Q. "What do the different types of stainless steel (304, 316, etc) mean?"
A. The term "stainless steel" refers to specific grades of steel that contain more than 10% chromium. Stainless steel may also include a variety of other elements (such as nickel, titanium, molybdenum, etc); it resists corrosion and is generally a stronger, more reliable steel. The most common grades of stainless steel are:
Type 304: Aside from having a higher content of chromium than most other types of stainless steel, type 304 also contains nickel; this enables it to withstand most ordinary corrosion in architecture, is durable in typical food processing environments, and resists most chemicals.
Type 316: Similar to type 304, but also contains a small amount of molybdenum, which is an alloy element #304 does not contain (but one that provides even stronger resistance to some deterioration). Types 304 and 316 are grades of stainless steel that are most often used in plumbing, as well as in the manufacturing of kitchen utensils and sinks.
Type 409: Does not contain virtually any nickel at all, but also is the stainless steel that contains the least amount of chromium. Type 409 is more suitable for high temperature applications, which is why it's often used in automotive trim and exhaust systems, or hot water tanks.
Type 410: Also does not contain any significant nickel; its primary difference to type 409 stainless is characterized by the use of heat treatment for hardening and strengthening. Type 410 is not appropriate for severely corrosive applications, but used instead in environments that require high strength; this is why it's the type of stainless steel that's often used in surgical equipment.
Type 430: Another plain-chromium stainless steel, similar to type 409, but is usually used in decorative applications.
Q. "I notice you also offer some similar sinks on your site with 'coved corners', whereas the sinks above are described with 'square corners'. What's the difference between 'square corners' and 'coved corners'?"
A. "Coved corners" are NSF ("National Sanitation Foundation") approved because the corners and angles of the sink's working area (where the horizontal drainboards meet the vertical backsplash, for instance) are rounded, allowing for easier and more complete cleaning. The sinks with squared corners have tight angles where the vertical and horizontal areas meet; they're still high quality sinks, but the squared corners can make it very difficult to clean any grime that might build up there (and so also prevents them from meeting NSF standards). If you'd like to look over some coved-corner sink models, you can find them here.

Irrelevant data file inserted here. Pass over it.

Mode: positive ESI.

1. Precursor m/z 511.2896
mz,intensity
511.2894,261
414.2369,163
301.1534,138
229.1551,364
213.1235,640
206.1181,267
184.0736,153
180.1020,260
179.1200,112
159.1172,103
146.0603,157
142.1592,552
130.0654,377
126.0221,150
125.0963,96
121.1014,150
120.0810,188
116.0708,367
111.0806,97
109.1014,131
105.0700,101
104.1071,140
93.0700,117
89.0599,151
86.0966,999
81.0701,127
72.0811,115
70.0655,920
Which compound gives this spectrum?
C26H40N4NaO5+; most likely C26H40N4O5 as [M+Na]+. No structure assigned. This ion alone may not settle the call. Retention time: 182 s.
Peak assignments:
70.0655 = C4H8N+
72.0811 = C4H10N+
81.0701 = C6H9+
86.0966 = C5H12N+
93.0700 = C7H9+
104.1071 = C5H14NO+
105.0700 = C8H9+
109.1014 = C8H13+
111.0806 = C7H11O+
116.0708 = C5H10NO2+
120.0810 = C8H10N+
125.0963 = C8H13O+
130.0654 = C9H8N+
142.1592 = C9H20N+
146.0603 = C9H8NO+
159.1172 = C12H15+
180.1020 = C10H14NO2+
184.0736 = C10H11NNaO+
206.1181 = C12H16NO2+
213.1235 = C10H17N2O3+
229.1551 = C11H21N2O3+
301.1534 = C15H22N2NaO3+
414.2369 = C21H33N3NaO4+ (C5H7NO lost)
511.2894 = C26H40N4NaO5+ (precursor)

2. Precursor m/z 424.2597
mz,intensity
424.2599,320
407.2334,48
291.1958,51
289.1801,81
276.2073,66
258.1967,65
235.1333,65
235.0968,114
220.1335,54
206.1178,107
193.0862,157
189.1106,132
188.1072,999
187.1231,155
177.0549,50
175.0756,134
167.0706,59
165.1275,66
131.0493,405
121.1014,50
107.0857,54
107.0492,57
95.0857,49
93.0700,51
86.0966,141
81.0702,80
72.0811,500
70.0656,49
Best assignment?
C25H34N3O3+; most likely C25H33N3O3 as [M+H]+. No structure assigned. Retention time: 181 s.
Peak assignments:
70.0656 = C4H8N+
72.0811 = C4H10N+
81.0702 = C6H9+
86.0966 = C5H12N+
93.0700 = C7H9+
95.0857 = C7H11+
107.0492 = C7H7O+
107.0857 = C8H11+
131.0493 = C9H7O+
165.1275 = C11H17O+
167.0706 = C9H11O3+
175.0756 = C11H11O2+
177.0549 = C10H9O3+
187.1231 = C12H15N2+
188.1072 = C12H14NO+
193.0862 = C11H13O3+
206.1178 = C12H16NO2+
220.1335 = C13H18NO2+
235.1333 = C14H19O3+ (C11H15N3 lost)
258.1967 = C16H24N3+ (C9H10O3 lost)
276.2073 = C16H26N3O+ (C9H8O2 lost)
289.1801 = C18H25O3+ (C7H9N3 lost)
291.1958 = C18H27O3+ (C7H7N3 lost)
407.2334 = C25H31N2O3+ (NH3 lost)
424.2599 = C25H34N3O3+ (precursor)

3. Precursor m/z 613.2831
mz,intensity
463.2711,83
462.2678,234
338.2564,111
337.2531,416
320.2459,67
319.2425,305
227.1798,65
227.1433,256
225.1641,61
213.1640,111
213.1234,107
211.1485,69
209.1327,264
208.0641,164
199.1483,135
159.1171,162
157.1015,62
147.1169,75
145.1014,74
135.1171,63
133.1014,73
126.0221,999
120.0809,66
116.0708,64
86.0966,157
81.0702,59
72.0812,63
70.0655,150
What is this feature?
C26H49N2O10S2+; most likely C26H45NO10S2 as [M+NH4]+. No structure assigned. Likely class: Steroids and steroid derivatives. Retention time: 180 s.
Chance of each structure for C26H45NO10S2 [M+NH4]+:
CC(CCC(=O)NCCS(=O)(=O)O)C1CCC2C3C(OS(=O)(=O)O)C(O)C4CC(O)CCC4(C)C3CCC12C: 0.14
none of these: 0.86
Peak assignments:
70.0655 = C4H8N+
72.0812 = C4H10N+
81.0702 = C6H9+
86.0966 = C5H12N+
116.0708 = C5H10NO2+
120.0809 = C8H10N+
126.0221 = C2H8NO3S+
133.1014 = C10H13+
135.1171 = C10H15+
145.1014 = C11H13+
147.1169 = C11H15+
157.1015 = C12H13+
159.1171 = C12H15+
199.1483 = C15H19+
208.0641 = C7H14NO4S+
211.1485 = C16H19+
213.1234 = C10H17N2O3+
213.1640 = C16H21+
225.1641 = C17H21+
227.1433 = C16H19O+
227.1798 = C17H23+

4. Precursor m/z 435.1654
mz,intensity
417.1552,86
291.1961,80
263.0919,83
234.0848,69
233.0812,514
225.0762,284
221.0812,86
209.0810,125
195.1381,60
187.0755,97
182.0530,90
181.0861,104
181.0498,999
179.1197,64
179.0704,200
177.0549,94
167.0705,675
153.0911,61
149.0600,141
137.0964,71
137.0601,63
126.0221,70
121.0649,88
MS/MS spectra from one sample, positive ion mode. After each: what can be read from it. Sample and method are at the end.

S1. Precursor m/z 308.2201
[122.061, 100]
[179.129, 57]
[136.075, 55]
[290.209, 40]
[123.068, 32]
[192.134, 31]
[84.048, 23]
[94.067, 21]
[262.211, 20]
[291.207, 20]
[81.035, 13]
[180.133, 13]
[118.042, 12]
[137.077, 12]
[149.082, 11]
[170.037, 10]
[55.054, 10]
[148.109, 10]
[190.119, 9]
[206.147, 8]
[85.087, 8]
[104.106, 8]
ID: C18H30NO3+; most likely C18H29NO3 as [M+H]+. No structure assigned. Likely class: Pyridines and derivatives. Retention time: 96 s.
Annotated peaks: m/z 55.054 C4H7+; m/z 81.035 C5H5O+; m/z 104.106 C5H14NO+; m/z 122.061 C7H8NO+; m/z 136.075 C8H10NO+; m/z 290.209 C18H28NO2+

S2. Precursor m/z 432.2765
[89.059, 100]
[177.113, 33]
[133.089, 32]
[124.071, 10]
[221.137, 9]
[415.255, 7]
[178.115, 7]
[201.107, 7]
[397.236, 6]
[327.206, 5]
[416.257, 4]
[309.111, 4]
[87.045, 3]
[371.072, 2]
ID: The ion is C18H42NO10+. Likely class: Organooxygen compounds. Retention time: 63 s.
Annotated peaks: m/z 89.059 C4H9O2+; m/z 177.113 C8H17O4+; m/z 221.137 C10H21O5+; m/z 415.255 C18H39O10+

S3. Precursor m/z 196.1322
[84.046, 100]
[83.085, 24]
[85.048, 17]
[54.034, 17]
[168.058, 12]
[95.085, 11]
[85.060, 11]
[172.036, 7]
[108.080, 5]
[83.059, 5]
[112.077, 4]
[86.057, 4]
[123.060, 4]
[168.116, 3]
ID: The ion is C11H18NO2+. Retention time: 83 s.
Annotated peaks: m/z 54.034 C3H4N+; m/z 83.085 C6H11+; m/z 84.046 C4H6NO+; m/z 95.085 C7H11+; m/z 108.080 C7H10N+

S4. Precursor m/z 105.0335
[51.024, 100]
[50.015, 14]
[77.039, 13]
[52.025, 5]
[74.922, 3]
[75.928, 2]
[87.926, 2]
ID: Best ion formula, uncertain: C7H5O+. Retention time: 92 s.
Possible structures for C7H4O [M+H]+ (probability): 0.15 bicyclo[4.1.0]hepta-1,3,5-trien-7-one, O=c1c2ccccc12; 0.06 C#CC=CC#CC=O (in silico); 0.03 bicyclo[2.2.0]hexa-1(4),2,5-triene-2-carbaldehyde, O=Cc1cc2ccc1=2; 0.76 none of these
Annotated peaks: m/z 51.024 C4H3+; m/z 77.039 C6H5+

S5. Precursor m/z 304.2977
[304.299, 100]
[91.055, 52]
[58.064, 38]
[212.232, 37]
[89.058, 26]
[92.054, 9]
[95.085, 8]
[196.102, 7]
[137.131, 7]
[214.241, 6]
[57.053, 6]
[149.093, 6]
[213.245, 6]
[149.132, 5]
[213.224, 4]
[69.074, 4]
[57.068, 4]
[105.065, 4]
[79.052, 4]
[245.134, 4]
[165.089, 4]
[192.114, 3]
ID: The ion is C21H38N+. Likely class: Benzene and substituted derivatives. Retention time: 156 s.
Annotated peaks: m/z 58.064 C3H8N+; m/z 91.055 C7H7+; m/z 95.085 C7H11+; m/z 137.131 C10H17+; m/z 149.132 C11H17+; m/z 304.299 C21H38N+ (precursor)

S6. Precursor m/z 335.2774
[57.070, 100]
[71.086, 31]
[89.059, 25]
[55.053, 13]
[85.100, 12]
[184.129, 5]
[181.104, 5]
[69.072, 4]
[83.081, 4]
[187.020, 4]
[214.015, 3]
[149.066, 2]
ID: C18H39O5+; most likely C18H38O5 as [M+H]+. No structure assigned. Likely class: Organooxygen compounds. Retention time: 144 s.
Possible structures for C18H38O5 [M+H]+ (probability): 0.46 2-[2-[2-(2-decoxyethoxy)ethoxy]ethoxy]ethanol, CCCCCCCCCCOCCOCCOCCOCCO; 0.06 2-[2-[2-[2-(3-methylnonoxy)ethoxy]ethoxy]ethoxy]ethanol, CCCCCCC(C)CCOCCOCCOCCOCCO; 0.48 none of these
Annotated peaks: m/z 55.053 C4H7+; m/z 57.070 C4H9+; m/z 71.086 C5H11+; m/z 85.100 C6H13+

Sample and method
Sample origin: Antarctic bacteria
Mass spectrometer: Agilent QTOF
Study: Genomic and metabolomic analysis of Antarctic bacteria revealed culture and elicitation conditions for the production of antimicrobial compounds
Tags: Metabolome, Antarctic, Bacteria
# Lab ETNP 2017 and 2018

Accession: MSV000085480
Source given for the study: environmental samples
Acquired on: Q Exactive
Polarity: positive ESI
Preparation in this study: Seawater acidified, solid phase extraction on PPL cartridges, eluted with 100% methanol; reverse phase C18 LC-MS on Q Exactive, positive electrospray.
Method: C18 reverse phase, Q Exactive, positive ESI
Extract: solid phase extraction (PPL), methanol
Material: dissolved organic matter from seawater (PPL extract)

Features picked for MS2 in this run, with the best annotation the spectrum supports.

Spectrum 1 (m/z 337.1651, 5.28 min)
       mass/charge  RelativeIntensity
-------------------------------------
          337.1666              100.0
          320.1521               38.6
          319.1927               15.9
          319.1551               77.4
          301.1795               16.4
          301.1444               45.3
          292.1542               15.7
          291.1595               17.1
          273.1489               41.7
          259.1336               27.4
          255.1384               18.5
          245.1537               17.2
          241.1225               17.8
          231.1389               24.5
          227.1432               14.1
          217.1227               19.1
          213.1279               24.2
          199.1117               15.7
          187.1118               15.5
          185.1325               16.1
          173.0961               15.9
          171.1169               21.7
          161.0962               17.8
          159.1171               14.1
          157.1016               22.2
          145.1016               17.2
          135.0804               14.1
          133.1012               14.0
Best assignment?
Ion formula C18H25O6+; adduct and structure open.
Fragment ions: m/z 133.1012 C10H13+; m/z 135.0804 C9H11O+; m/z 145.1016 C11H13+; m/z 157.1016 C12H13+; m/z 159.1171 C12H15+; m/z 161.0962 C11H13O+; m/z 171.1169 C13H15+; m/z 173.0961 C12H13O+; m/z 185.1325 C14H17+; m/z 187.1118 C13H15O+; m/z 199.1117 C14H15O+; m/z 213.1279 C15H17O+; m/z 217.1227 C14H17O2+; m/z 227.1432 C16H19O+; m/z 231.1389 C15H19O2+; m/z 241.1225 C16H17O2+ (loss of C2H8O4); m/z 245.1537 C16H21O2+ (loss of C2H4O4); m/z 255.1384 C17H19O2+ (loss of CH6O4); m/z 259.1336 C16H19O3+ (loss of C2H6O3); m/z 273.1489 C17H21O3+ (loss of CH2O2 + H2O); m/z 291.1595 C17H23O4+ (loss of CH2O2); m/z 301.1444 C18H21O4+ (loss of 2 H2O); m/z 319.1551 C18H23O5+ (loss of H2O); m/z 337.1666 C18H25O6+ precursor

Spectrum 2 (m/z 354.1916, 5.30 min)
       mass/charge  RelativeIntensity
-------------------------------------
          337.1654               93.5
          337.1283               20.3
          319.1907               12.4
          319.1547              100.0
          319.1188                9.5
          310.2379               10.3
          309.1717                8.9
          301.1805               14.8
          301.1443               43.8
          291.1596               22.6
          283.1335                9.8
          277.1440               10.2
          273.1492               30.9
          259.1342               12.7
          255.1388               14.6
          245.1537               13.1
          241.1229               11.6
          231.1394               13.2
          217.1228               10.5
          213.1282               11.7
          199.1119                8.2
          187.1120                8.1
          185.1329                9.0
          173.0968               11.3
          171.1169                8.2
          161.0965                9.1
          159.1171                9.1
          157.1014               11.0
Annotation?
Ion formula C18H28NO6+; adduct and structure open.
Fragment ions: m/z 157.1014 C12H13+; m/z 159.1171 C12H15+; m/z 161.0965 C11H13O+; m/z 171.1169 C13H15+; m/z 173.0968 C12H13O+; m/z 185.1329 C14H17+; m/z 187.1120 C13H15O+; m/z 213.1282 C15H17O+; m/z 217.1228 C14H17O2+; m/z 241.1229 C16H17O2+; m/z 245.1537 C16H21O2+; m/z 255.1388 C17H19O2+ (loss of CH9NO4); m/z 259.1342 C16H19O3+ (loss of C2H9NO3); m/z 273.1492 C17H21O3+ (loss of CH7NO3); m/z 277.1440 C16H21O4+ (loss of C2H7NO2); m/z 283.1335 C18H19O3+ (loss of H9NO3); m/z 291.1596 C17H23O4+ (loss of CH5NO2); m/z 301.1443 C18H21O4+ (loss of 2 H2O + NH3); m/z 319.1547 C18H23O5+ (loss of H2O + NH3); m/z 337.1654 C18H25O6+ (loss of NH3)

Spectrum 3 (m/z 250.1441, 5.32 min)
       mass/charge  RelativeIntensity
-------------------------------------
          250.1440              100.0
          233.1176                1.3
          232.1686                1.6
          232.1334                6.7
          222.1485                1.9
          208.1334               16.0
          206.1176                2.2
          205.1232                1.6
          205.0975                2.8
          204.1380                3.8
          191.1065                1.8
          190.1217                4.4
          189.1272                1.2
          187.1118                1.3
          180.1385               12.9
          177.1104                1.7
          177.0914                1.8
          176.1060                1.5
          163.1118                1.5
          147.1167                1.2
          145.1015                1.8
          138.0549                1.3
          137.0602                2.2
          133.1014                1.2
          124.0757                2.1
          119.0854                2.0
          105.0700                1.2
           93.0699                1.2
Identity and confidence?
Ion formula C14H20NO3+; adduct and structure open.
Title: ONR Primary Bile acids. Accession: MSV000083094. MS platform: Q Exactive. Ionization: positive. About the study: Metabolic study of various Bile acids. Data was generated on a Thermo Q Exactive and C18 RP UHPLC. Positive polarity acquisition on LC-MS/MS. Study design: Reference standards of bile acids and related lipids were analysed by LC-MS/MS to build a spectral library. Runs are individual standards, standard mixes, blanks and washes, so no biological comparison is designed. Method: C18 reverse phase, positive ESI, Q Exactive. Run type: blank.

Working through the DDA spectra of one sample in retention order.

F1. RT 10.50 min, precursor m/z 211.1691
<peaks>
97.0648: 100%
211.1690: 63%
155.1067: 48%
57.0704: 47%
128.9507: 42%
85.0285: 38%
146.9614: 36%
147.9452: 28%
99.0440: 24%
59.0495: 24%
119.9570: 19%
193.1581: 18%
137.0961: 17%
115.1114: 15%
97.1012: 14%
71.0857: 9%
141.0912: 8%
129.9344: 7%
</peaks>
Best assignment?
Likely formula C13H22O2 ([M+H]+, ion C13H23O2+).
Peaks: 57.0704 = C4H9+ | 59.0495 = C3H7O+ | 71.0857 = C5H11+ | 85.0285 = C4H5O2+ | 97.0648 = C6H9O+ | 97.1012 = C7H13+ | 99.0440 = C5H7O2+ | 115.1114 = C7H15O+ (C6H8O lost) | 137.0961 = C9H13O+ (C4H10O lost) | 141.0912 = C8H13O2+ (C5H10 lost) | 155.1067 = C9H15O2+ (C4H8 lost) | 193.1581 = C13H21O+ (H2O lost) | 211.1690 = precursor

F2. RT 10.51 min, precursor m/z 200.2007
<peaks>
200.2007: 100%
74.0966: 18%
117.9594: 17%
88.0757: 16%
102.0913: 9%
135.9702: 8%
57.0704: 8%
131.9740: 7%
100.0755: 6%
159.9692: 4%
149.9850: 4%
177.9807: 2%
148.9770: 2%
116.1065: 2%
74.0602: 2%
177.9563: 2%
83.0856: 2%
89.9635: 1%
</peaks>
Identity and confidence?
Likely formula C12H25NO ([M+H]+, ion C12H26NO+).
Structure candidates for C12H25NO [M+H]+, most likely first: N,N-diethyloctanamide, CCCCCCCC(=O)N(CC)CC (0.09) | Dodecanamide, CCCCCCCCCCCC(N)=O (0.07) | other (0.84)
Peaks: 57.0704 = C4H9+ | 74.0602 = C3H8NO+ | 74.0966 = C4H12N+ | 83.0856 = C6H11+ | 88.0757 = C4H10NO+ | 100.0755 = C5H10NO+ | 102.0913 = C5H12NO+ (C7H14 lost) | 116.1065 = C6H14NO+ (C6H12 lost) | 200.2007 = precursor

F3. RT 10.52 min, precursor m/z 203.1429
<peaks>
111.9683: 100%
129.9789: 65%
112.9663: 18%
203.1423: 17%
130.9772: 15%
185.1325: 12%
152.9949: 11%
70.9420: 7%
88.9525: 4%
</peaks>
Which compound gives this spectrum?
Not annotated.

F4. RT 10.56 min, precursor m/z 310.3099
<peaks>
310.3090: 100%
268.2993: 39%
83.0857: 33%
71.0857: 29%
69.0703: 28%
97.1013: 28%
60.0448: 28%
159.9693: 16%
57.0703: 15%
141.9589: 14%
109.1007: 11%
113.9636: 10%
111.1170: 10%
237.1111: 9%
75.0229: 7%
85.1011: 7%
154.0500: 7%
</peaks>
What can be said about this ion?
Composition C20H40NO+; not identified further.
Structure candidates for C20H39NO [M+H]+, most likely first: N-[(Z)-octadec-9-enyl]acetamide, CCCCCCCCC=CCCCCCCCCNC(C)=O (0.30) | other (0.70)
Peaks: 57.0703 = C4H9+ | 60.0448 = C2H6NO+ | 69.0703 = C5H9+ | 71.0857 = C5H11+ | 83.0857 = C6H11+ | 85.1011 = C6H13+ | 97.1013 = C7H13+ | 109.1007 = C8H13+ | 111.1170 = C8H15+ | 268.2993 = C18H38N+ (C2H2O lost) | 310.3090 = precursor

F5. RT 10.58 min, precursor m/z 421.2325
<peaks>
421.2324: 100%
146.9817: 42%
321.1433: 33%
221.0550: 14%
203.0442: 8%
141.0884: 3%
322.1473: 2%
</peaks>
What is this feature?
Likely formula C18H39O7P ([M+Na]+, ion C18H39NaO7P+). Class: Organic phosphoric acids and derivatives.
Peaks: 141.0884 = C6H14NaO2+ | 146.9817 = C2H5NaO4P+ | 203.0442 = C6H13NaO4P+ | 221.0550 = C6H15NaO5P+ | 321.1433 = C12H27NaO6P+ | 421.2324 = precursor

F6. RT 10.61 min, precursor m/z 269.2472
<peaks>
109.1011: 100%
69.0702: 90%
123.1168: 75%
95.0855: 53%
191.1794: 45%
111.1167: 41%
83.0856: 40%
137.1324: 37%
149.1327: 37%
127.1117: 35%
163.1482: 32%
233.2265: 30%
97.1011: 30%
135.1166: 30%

Q. "I'm installing my Griffin sink in my new business, and ease of maintenance is important to me. Should I choose coved corners or squared corners?"
A. Because the sinks with coved corners have rounded "seams", they're much easier to clean than the squared-corner models. Also, the coved-corners sinks are NSF-approved, whereas the squared-corner sinks are not; your local building codes may require your sink to be NSF-approved, so be sure to check with your city or county building inspectors or Building Development Department to confirm what is required in your area before you select your sink.
Q. "The optional 'DR Series' drainboards that you offer above are described as 'reversible'. What do you mean by that?"
A. The drainboards are not permanently attached to the sink, so they can be moved from one side of the sink to the other. They can even be mounted along the front of the sink.
Q. "Do you have any tips on how I should take care of my stainless steel sink?"
A. We sure do! Just click here for more information.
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